Chapter 1: Photography

 


Contents

  1. 1 Types of Films
    1. 1.1 Formalism <------------------------- Classicism------------------------------>Realism
    2. 1.2 Avant Garde<-----------------------Narrative Film----------------------->Documentary
    3. 1.3 Permutations<----- The Seventh Seal-----Forest Gump------Children of Men--------> Restrepo
  2. 2 The Six Basic Shot Types
    1. 2.1 1.) Extreme Long Shot- taken from a great distance, sometimes as far as a 1/4 of a mile away
    2. 2.2 2.) Long Shot- a range that corresponds approximately to the distance between the audience and the stage in the      live theater
    3. 2.3 3.) Full Shot- will just barely include the human body in full, with the head near the top of the frame and the        feet near the bottom
    4. 2.4 4.) Medium Shot-contains a figure from the knees or waist up
    5. 2.5 5.) Close Up- shows very little if any locale and concentrates on a relatively small object--the human face, for    example.
    6. 2.6 6.) Extreme Close Up- a variation of the close up.  Thus, instead of a face, the E.C.U. might show only a person's eyes or mouth.
  3. 3 The Five Basic Angles
    1. 3.1 1.) Overhead/Bird's Eye- one of the most disorienting angles, for it involves photographing a scene from directly overhead.
    2. 3.2 2.) High Angle- the camera is positioned from above looking down on a subject
    3. 3.3 3.) Eye Level- the camera is positioned at eye level with its subject
    4. 3.4 4.) Low Angle- the camera is positioned from below looking up on a subject
    5. 3.5 5.) Oblique/Worm's Eye- the camera is positioned extremely low looking up on a subject.  Picture a camera placed atop your shoes.
  4. 4 Three Key Lighting Levels
    1. 4.1 1.) Low Key- scenes are dimly lit with diffused shadows and/or atmospheric pools of soft light.
    2. 4.2 2.) High Key- scenes are brightly lit, with even illumination and very few conspicuous shadows. 
    3. 4.3 3.) High Contrast- scenes contain harsh shafts of lights and dramatic streaks of blackness.
  5. 5 The Color Spectrum (ROY G BIV)
    1. 5.1 Warm Tones (Red, Orange, Yellow) 
    2. 5.2 Neutral (Green)
    3. 5.3 Cool Tones (Blue, Indigo, Violet)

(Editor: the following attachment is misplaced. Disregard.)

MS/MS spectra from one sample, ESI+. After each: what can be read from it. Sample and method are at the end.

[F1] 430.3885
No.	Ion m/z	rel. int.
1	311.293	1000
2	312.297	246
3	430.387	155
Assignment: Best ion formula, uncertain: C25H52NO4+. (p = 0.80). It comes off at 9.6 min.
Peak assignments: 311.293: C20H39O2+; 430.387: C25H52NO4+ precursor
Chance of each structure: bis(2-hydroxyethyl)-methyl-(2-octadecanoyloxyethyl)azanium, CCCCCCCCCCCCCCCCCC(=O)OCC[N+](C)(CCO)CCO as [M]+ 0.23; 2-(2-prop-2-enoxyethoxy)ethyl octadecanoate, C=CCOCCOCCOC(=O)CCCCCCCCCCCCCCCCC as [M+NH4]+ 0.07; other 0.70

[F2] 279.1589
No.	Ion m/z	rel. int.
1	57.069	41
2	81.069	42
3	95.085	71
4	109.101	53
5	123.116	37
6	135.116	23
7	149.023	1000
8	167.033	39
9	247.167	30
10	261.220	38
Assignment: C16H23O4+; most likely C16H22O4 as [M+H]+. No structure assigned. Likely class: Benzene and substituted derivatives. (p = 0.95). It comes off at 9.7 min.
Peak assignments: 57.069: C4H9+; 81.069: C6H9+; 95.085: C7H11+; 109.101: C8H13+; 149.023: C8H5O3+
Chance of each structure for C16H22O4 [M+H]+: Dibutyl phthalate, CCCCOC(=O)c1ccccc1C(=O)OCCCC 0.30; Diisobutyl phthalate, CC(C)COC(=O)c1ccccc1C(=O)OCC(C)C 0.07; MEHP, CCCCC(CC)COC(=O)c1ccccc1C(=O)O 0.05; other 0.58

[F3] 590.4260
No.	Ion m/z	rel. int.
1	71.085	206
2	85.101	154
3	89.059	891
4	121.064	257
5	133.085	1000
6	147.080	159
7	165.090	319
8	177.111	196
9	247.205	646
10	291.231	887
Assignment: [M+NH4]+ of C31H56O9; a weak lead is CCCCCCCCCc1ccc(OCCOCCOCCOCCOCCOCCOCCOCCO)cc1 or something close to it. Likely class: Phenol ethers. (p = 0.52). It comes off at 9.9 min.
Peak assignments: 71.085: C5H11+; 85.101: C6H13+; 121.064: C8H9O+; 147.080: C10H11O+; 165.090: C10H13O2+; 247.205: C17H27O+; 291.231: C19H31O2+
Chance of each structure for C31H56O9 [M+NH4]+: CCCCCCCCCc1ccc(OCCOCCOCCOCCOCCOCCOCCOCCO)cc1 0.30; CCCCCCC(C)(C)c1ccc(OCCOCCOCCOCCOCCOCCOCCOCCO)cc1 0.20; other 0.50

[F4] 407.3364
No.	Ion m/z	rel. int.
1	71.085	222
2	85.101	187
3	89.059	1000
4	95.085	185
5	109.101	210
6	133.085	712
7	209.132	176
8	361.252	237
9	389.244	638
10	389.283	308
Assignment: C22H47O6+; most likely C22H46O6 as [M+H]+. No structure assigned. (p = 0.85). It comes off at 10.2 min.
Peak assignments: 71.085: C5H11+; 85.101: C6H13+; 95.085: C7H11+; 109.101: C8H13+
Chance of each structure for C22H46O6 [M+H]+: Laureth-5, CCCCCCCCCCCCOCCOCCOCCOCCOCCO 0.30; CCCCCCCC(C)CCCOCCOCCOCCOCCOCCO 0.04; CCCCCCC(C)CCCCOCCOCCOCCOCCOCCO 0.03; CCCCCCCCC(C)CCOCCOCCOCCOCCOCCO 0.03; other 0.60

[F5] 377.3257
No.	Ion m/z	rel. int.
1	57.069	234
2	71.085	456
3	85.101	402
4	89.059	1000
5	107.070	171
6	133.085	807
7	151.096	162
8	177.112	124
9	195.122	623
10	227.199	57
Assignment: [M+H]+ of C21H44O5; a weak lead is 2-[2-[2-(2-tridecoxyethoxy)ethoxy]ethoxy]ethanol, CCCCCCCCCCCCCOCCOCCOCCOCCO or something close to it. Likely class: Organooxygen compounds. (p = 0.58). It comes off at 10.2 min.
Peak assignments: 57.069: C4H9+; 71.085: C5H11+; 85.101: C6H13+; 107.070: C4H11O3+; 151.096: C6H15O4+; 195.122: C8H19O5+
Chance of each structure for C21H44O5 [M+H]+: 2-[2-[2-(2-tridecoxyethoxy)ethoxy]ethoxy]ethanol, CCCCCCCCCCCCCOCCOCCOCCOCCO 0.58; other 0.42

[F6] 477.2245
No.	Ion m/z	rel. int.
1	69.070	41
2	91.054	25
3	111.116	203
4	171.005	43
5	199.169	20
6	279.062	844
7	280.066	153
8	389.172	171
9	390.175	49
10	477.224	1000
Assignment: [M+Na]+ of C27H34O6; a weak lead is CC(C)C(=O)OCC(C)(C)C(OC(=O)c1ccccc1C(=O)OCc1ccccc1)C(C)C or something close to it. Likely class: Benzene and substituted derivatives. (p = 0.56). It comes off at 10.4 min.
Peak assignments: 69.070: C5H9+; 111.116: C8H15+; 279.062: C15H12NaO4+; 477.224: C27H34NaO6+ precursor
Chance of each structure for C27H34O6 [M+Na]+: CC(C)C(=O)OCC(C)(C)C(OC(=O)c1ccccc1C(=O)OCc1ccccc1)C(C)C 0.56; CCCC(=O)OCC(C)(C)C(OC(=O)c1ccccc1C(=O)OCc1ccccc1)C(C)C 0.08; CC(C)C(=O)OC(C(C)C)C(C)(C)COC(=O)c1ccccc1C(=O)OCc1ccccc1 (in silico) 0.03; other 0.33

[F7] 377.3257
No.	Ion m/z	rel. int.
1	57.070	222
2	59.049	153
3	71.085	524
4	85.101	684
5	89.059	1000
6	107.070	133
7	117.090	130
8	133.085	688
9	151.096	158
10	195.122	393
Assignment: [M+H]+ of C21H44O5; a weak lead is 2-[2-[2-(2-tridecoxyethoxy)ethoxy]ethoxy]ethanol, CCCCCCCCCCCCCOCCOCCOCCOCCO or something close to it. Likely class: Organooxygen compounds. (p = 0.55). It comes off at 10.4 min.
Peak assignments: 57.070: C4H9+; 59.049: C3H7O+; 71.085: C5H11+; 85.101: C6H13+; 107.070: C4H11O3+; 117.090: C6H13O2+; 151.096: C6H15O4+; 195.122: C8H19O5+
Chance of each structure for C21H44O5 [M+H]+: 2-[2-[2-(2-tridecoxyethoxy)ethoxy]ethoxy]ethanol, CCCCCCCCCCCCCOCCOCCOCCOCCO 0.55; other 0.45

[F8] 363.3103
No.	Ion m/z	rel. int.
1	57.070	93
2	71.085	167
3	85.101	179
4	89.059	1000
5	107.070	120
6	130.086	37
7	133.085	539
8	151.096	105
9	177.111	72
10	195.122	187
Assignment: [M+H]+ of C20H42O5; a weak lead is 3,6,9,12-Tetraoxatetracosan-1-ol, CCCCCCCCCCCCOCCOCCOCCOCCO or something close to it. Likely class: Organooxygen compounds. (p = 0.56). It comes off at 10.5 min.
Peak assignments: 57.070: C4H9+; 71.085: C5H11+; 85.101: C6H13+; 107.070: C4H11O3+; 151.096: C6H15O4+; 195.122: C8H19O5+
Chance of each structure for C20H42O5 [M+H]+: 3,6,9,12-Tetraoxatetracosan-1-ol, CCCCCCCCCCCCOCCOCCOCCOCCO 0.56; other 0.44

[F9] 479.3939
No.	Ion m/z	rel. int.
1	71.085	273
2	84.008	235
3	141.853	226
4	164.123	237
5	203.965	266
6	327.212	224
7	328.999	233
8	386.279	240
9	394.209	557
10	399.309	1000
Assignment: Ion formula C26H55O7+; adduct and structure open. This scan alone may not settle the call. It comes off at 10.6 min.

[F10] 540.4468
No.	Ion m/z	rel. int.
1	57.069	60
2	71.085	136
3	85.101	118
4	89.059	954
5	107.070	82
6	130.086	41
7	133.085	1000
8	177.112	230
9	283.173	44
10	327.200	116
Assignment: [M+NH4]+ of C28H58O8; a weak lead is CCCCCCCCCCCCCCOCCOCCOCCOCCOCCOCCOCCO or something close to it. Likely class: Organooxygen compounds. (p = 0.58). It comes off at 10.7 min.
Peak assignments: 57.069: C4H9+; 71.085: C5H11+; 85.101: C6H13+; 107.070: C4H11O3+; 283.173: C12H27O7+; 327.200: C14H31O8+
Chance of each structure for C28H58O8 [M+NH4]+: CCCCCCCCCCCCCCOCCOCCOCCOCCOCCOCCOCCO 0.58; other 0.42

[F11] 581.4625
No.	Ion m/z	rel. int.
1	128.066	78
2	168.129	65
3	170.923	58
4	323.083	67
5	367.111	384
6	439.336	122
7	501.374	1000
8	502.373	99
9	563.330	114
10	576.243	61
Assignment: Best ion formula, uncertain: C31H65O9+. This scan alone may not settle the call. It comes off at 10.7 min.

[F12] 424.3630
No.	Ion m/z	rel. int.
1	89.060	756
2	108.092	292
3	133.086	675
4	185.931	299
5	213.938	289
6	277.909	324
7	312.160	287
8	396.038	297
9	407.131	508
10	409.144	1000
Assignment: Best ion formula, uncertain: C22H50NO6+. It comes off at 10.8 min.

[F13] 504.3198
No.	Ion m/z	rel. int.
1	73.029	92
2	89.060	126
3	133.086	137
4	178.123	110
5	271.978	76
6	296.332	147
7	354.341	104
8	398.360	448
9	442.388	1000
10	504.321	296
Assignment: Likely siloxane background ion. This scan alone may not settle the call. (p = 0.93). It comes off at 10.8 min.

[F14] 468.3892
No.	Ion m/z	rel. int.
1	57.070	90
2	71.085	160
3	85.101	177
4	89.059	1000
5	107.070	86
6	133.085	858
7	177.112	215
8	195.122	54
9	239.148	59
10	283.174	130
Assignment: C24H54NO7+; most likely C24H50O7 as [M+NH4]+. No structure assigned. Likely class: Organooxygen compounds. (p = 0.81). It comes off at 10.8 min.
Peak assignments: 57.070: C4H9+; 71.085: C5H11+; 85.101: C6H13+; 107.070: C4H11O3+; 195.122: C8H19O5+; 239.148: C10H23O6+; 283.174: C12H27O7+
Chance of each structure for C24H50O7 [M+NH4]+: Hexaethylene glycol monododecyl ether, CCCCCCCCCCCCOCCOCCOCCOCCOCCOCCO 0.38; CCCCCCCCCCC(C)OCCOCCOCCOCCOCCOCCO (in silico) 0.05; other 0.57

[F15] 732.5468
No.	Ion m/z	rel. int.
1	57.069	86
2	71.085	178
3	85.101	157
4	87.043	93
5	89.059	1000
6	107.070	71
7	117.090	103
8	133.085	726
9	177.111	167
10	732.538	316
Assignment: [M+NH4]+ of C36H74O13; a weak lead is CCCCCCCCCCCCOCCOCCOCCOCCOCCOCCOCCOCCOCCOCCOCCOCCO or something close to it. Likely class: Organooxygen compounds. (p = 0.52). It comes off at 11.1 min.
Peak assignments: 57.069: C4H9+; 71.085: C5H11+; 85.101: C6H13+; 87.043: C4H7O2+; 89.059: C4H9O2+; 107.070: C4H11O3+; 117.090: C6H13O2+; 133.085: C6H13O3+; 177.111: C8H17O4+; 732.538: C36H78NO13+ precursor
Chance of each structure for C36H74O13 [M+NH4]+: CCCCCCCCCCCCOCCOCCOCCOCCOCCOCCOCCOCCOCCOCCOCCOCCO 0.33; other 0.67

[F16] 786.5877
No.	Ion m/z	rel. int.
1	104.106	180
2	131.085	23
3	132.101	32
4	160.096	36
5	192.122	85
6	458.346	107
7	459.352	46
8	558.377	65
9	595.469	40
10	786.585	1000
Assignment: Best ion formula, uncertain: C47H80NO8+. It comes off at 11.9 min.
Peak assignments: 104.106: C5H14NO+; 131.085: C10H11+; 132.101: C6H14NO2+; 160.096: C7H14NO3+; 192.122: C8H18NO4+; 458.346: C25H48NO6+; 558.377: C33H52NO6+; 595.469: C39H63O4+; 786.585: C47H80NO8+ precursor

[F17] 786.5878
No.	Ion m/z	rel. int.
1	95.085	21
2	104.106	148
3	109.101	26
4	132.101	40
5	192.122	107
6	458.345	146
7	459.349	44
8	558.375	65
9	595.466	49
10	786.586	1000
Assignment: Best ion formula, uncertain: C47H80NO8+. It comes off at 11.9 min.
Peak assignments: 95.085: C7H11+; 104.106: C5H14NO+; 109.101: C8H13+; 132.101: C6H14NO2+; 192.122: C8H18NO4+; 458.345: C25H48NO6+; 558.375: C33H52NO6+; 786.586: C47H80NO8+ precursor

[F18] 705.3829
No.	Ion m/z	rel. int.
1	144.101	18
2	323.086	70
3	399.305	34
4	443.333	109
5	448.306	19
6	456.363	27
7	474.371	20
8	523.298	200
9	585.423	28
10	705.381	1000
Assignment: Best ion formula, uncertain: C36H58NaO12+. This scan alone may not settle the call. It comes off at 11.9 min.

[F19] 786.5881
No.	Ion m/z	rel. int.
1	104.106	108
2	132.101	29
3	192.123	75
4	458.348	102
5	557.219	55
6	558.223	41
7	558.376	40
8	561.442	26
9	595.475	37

Types of Films

 

Classification






Film Type




Film Examples

(Click on the films to the right to view!)

Formalism <------------------------- Classicism------------------------------>Realism




Avant Garde<-----------------------Narrative Film----------------------->Documentary



Permutations<----- The Seventh Seal-----Forest Gump------Children of Men--------> Restrepo







The Six Basic Shot Types

*All elements of photography have either a practical function and/or a psychological function.  Always keep this in mind when watching a film.

1.) Extreme Long Shot- taken from a great distance, sometimes as far as a 1/4 of a mile away



2.) Long Shot- a range that corresponds approximately to the distance between the audience and the stage in the      live theater





3.) Full Shot- will just barely include the human body in full, with the head near the top of the frame and the        feet near the bottom



4.) Medium Shot-contains a figure from the knees or waist up





5.) Close Up- shows very little if any locale and concentrates on a relatively small object--the human face, for    example.



6.) Extreme Close Up- a variation of the close up.  Thus, instead of a face, the E.C.U. might show only a person's eyes or mouth.


The Five Basic Angles


1.) Overhead/Bird's Eye- one of the most disorienting angles, for it involves photographing a scene from directly overhead.




2.) High Angle- the camera is positioned from above looking down on a subject




3.) Eye Level- the camera is positioned at eye level with its subject




4.) Low Anglethe camera is positioned from below looking up on a subject



5.) Oblique/Worm's Eyethe camera is positioned extremely low looking up on a subject.  Picture a camera placed atop your shoes.


Three Key Lighting Levels


1.) Low Key- scenes are dimly lit with diffused shadows and/or atmospheric pools of soft light.



2.) High Key- scenes are brightly lit, with even illumination and very few conspicuous shadows. 






3.) High Contrast- scenes contain harsh shafts of lights and dramatic streaks of blackness.




The Color Spectrum (ROY G BIV)


Warm Tones (Red, Orange, Yellow) 



Neutral (Green)











Cool Tones (Blue, Indigo, Violet)







The American Society of Cinematographers Best 50 Shot films from 1998-2008



The Sixth Sense




Saving Private Ryan - Omaha Beach




The majority of the images on this page were downloaded from Evan E. Richards' excellent site. Click here to access.

All definitions are used from Louis Giannetti's Understanding Movies (10th Edition).